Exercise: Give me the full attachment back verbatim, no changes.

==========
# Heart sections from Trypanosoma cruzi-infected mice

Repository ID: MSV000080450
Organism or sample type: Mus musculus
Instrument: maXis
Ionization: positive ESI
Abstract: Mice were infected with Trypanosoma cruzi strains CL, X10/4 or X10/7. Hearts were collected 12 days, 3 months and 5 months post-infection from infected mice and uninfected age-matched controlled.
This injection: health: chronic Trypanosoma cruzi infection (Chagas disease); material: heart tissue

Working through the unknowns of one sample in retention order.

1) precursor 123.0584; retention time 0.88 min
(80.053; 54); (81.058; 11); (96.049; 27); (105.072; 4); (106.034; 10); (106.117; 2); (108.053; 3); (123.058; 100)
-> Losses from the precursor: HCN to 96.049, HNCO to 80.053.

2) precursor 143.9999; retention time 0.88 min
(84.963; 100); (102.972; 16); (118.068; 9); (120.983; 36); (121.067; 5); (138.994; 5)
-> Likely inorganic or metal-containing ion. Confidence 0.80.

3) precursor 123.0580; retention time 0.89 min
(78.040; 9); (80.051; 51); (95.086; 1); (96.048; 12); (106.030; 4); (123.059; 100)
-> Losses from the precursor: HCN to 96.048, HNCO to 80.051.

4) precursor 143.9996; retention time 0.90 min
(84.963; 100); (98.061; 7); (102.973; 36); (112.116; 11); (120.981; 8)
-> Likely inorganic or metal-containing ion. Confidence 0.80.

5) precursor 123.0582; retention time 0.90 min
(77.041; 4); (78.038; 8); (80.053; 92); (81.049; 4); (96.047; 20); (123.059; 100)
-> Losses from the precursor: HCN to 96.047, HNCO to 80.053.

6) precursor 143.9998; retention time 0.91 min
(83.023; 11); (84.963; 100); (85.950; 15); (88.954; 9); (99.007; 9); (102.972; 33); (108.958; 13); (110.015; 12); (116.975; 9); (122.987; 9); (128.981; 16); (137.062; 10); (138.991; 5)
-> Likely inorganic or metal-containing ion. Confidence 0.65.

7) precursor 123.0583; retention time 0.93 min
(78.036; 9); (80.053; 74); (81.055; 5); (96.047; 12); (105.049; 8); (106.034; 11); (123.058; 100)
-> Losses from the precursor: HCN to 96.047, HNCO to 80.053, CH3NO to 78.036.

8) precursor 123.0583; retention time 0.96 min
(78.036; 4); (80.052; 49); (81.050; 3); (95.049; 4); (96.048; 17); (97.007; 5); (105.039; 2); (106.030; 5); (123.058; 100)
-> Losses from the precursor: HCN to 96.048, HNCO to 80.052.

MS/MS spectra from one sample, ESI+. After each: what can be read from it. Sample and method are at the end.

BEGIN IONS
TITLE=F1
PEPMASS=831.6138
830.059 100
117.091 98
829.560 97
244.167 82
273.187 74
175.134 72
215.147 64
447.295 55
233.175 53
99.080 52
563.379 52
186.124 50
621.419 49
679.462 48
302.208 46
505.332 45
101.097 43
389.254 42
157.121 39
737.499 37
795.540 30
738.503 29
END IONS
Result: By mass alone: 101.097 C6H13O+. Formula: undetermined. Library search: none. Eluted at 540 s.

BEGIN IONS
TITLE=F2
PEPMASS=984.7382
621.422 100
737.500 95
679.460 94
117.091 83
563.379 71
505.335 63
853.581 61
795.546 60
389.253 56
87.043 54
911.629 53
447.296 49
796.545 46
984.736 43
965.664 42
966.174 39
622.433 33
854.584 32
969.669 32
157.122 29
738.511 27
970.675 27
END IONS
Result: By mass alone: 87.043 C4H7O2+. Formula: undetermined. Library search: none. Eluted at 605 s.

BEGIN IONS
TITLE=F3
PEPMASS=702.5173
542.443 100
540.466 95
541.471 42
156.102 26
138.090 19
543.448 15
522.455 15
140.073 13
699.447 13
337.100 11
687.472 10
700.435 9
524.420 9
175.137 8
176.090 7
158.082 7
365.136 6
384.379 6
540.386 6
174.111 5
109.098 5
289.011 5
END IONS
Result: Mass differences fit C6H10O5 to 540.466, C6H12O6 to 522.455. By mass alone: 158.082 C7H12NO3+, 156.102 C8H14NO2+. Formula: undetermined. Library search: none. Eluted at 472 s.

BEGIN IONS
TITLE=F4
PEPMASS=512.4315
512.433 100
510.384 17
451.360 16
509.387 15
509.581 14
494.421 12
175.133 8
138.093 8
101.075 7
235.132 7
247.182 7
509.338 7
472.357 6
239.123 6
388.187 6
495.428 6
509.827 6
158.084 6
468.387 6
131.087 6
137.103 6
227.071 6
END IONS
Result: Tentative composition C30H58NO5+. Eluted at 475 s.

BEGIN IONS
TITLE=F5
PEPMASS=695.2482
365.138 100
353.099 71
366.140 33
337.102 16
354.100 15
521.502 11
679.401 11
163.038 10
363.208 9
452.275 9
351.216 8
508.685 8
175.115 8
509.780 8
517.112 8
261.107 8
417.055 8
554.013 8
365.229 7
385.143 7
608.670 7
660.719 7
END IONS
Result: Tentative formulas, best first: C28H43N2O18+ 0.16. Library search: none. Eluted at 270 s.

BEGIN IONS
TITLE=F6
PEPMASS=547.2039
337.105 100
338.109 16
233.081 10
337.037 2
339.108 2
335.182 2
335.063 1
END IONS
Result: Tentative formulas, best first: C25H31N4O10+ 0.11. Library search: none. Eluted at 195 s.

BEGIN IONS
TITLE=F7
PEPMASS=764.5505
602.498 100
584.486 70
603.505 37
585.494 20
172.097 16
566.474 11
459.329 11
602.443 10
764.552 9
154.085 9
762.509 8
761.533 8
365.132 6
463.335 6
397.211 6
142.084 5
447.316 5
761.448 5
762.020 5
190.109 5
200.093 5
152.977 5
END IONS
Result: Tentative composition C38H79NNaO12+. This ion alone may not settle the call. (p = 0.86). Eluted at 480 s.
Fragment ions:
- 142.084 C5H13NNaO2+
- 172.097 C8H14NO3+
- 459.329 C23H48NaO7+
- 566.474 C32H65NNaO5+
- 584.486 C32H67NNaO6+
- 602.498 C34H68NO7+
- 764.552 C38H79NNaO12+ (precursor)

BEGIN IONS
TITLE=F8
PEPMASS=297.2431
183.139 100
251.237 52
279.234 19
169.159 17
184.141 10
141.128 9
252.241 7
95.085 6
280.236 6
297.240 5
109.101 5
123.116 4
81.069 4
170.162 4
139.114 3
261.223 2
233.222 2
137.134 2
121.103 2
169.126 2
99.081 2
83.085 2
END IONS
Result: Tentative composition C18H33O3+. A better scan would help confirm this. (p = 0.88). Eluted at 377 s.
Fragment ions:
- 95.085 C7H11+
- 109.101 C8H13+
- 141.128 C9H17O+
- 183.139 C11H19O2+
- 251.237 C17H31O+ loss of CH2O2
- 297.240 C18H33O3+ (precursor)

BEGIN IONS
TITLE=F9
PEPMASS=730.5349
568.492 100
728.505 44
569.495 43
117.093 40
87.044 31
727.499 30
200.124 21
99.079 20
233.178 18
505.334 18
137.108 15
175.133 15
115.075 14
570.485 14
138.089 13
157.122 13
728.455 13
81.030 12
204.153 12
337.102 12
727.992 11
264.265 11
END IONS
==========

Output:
# Heart sections from Trypanosoma cruzi-infected mice

Repository ID: MSV000080450
Organism or sample type: Mus musculus
Instrument: maXis
Ionization: positive ESI
Abstract: Mice were infected with Trypanosoma cruzi strains CL, X10/4 or X10/7. Hearts were collected 12 days, 3 months and 5 months post-infection from infected mice and uninfected age-matched controlled.
This injection: health: chronic Trypanosoma cruzi infection (Chagas disease); material: heart tissue

Working through the unknowns of one sample in retention order.

1) precursor 123.0584; retention time 0.88 min
(80.053; 54); (81.058; 11); (96.049; 27); (105.072; 4); (106.034; 10); (106.117; 2); (108.053; 3); (123.058; 100)
-> Losses from the precursor: HCN to 96.049, HNCO to 80.053.

2) precursor 143.9999; retention time 0.88 min
(84.963; 100); (102.972; 16); (118.068; 9); (120.983; 36); (121.067; 5); (138.994; 5)
-> Likely inorganic or metal-containing ion. Confidence 0.80.

3) precursor 123.0580; retention time 0.89 min
(78.040; 9); (80.051; 51); (95.086; 1); (96.048; 12); (106.030; 4); (123.059; 100)
-> Losses from the precursor: HCN to 96.048, HNCO to 80.051.

4) precursor 143.9996; retention time 0.90 min
(84.963; 100); (98.061; 7); (102.973; 36); (112.116; 11); (120.981; 8)
-> Likely inorganic or metal-containing ion. Confidence 0.80.

5) precursor 123.0582; retention time 0.90 min
(77.041; 4); (78.038; 8); (80.053; 92); (81.049; 4); (96.047; 20); (123.059; 100)
-> Losses from the precursor: HCN to 96.047, HNCO to 80.053.

6) precursor 143.9998; retention time 0.91 min
(83.023; 11); (84.963; 100); (85.950; 15); (88.954; 9); (99.007; 9); (102.972; 33); (108.958; 13); (110.015; 12); (116.975; 9); (122.987; 9); (128.981; 16); (137.062; 10); (138.991; 5)
-> Likely inorganic or metal-containing ion. Confidence 0.65.

7) precursor 123.0583; retention time 0.93 min
(78.036; 9); (80.053; 74); (81.055; 5); (96.047; 12); (105.049; 8); (106.034; 11); (123.058; 100)
-> Losses from the precursor: HCN to 96.047, HNCO to 80.053, CH3NO to 78.036.

8) precursor 123.0583; retention time 0.96 min
(78.036; 4); (80.052; 49); (81.050; 3); (95.049; 4); (96.048; 17); (97.007; 5); (105.039; 2); (106.030; 5); (123.058; 100)
-> Losses from the precursor: HCN to 96.048, HNCO to 80.052.

MS/MS spectra from one sample, ESI+. After each: what can be read from it. Sample and method are at the end.

BEGIN IONS
TITLE=F1
PEPMASS=831.6138
830.059 100
117.091 98
829.560 97
244.167 82
273.187 74
175.134 72
215.147 64
447.295 55
233.175 53
99.080 52
563.379 52
186.124 50
621.419 49
679.462 48
302.208 46
505.332 45
101.097 43
389.254 42
157.121 39
737.499 37
795.540 30
738.503 29
END IONS
Result: By mass alone: 101.097 C6H13O+. Formula: undetermined. Library search: none. Eluted at 540 s.

BEGIN IONS
TITLE=F2
PEPMASS=984.7382
621.422 100
737.500 95
679.460 94
117.091 83
563.379 71
505.335 63
853.581 61
795.546 60
389.253 56
87.043 54
911.629 53
447.296 49
796.545 46
984.736 43
965.664 42
966.174 39
622.433 33
854.584 32
969.669 32
157.122 29
738.511 27
970.675 27
END IONS
Result: By mass alone: 87.043 C4H7O2+. Formula: undetermined. Library search: none. Eluted at 605 s.

BEGIN IONS
TITLE=F3
PEPMASS=702.5173
542.443 100
540.466 95
541.471 42
156.102 26
138.090 19
543.448 15
522.455 15
140.073 13
699.447 13
337.100 11
687.472 10
700.435 9
524.420 9
175.137 8
176.090 7
158.082 7
365.136 6
384.379 6
540.386 6
174.111 5
109.098 5
289.011 5
END IONS
Result: Mass differences fit C6H10O5 to 540.466, C6H12O6 to 522.455. By mass alone: 158.082 C7H12NO3+, 156.102 C8H14NO2+. Formula: undetermined. Library search: none. Eluted at 472 s.

BEGIN IONS
TITLE=F4
PEPMASS=512.4315
512.433 100
510.384 17
451.360 16
509.387 15
509.581 14
494.421 12
175.133 8
138.093 8
101.075 7
235.132 7
247.182 7
509.338 7
472.357 6
239.123 6
388.187 6
495.428 6
509.827 6
158.084 6
468.387 6
131.087 6
137.103 6
227.071 6
END IONS
Result: Tentative composition C30H58NO5+. Eluted at 475 s.

BEGIN IONS
TITLE=F5
PEPMASS=695.2482
365.138 100
353.099 71
366.140 33
337.102 16
354.100 15
521.502 11
679.401 11
163.038 10
363.208 9
452.275 9
351.216 8
508.685 8
175.115 8
509.780 8
517.112 8
261.107 8
417.055 8
554.013 8
365.229 7
385.143 7
608.670 7
660.719 7
END IONS
Result: Tentative formulas, best first: C28H43N2O18+ 0.16. Library search: none. Eluted at 270 s.

BEGIN IONS
TITLE=F6
PEPMASS=547.2039
337.105 100
338.109 16
233.081 10
337.037 2
339.108 2
335.182 2
335.063 1
END IONS
Result: Tentative formulas, best first: C25H31N4O10+ 0.11. Library search: none. Eluted at 195 s.

BEGIN IONS
TITLE=F7
PEPMASS=764.5505
602.498 100
584.486 70
603.505 37
585.494 20
172.097 16
566.474 11
459.329 11
602.443 10
764.552 9
154.085 9
762.509 8
761.533 8
365.132 6
463.335 6
397.211 6
142.084 5
447.316 5
761.448 5
762.020 5
190.109 5
200.093 5
152.977 5
END IONS
Result: Tentative composition C38H79NNaO12+. This ion alone may not settle the call. (p = 0.86). Eluted at 480 s.
Fragment ions:
- 142.084 C5H13NNaO2+
- 172.097 C8H14NO3+
- 459.329 C23H48NaO7+
- 566.474 C32H65NNaO5+
- 584.486 C32H67NNaO6+
- 602.498 C34H68NO7+
- 764.552 C38H79NNaO12+ (precursor)

BEGIN IONS
TITLE=F8
PEPMASS=297.2431
183.139 100
251.237 52
279.234 19
169.159 17
184.141 10
141.128 9
252.241 7
95.085 6
280.236 6
297.240 5
109.101 5
123.116 4
81.069 4
170.162 4
139.114 3
261.223 2
233.222 2
137.134 2
121.103 2
169.126 2
99.081 2
83.085 2
END IONS
Result: Tentative composition C18H33O3+. A better scan would help confirm this. (p = 0.88). Eluted at 377 s.
Fragment ions:
- 95.085 C7H11+
- 109.101 C8H13+
- 141.128 C9H17O+
- 183.139 C11H19O2+
- 251.237 C17H31O+ loss of CH2O2
- 297.240 C18H33O3+ (precursor)

BEGIN IONS
TITLE=F9
PEPMASS=730.5349
568.492 100
728.505 44
569.495 43
117.093 40
87.044 31
727.499 30
200.124 21
99.079 20
233.178 18
505.334 18
137.108 15
175.133 15
115.075 14
570.485 14
138.089 13
157.122 13
728.455 13
81.030 12
204.153 12
337.102 12
727.992 11
264.265 11
END IONS